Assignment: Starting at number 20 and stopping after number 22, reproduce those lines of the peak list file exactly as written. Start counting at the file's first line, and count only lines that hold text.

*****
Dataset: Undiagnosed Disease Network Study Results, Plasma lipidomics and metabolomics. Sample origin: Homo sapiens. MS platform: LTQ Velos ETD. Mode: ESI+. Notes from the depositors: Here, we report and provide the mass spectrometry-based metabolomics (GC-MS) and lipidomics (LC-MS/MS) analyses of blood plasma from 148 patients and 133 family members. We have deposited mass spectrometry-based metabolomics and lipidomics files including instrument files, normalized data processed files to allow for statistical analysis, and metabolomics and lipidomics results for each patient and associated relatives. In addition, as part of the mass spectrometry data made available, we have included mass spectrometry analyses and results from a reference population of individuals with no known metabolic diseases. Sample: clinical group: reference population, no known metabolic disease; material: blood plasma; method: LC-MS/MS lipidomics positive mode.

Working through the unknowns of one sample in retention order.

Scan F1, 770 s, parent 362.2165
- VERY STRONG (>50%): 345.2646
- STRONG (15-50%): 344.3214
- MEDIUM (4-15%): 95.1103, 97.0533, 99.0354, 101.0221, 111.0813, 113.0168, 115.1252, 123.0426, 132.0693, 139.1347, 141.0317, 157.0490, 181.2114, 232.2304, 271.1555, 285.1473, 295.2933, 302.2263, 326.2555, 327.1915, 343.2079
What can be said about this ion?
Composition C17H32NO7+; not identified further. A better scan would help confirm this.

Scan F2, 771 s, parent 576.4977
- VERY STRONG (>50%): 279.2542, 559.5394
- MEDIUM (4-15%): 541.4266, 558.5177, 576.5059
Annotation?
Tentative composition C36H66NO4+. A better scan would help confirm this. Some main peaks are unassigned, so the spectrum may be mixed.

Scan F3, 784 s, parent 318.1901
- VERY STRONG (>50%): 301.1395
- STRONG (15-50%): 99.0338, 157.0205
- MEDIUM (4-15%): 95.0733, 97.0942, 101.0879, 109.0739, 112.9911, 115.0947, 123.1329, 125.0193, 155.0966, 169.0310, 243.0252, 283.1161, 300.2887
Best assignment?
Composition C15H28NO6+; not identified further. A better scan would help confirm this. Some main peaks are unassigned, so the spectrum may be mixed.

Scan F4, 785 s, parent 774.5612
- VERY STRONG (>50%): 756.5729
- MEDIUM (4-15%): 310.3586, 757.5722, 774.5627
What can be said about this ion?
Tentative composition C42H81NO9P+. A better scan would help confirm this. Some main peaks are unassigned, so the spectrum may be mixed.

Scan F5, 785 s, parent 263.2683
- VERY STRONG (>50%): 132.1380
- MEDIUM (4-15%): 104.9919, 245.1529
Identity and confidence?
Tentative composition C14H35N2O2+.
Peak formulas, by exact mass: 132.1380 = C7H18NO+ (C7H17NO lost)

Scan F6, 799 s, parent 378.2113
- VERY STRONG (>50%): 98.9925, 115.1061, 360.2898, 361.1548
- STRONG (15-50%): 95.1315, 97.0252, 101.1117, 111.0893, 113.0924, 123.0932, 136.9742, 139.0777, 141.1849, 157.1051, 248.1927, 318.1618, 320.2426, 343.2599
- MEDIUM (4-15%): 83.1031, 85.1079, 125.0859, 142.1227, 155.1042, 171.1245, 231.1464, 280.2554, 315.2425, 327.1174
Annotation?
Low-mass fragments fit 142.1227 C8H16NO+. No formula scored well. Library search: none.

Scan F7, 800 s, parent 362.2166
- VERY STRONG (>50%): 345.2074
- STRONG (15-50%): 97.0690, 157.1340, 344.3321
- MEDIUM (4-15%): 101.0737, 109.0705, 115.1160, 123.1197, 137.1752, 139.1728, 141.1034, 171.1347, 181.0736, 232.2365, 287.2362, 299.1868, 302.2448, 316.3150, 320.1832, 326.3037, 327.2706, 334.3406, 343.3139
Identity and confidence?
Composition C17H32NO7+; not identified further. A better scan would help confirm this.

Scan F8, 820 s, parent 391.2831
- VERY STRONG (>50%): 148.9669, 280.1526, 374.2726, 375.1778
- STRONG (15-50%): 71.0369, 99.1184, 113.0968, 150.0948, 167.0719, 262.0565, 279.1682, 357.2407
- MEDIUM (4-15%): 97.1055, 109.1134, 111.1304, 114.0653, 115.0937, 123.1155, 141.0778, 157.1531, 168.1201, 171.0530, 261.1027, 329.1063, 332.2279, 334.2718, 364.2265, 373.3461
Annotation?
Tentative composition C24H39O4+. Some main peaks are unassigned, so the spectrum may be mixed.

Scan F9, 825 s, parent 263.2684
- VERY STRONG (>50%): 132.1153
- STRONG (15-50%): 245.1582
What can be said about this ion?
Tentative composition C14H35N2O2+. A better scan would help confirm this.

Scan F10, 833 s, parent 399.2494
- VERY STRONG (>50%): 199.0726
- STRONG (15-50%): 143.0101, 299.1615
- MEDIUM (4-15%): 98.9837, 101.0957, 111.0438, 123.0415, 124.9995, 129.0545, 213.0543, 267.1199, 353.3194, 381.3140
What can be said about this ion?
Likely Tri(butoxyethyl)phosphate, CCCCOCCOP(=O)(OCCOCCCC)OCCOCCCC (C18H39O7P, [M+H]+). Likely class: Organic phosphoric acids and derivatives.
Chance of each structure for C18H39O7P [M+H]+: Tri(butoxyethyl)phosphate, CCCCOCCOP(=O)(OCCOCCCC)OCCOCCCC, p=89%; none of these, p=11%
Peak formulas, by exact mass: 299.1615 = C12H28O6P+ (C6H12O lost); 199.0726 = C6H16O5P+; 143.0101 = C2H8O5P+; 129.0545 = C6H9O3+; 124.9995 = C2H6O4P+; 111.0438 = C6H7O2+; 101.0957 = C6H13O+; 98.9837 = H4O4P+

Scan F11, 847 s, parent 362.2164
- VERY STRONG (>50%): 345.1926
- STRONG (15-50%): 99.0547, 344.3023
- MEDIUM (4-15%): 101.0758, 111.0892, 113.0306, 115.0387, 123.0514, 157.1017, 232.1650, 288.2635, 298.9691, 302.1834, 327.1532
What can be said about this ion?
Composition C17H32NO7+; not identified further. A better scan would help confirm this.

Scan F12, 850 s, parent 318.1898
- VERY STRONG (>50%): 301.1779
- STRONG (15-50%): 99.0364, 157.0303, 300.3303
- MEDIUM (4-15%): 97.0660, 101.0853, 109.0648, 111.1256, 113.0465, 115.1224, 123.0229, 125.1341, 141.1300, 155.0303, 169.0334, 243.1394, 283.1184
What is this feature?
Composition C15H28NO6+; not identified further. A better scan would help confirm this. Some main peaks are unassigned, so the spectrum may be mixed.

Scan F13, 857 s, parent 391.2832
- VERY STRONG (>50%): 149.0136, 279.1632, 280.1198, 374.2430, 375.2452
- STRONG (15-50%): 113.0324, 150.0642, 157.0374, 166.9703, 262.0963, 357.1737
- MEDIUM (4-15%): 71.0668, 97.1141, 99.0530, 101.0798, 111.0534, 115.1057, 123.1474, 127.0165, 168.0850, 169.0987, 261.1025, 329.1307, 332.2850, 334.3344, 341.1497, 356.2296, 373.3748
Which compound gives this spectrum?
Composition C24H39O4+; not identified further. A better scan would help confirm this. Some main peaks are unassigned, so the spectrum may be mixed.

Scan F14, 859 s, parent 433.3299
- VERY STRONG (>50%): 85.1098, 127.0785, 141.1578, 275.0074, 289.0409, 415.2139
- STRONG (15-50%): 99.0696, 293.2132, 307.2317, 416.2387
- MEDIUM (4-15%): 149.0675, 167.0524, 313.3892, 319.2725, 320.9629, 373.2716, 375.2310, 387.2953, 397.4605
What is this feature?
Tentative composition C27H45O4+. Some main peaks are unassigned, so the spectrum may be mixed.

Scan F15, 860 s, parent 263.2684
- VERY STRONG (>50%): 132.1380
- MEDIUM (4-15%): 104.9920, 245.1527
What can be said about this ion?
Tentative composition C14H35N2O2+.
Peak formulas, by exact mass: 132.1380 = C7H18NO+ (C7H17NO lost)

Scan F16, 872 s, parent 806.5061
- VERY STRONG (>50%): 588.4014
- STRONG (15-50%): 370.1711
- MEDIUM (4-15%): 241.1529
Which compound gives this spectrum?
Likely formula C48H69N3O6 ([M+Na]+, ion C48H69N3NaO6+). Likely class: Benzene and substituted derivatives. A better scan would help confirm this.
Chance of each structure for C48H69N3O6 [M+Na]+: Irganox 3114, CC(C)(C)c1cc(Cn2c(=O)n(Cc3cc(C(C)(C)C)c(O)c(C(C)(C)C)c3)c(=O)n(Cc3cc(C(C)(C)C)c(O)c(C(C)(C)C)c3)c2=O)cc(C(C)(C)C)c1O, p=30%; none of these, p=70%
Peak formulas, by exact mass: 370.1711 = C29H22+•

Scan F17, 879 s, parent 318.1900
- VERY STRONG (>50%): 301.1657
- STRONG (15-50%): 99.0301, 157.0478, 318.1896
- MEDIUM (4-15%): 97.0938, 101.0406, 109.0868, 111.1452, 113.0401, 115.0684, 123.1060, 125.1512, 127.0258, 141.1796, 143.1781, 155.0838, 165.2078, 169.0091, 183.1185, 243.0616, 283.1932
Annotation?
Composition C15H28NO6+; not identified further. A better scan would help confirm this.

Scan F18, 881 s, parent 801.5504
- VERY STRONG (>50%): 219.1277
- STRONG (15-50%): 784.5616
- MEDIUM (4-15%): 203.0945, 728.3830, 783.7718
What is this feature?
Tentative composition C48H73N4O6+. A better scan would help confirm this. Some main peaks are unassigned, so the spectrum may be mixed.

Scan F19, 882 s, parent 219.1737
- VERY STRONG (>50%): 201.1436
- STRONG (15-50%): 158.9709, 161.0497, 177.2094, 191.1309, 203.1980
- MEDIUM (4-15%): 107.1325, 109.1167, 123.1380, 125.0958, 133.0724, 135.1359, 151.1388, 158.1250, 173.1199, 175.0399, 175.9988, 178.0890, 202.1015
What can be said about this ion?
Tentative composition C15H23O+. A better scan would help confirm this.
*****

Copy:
Scan F4, 785 s, parent 774.5612
- VERY STRONG (>50%): 756.5729
- MEDIUM (4-15%): 310.3586, 757.5722, 774.5627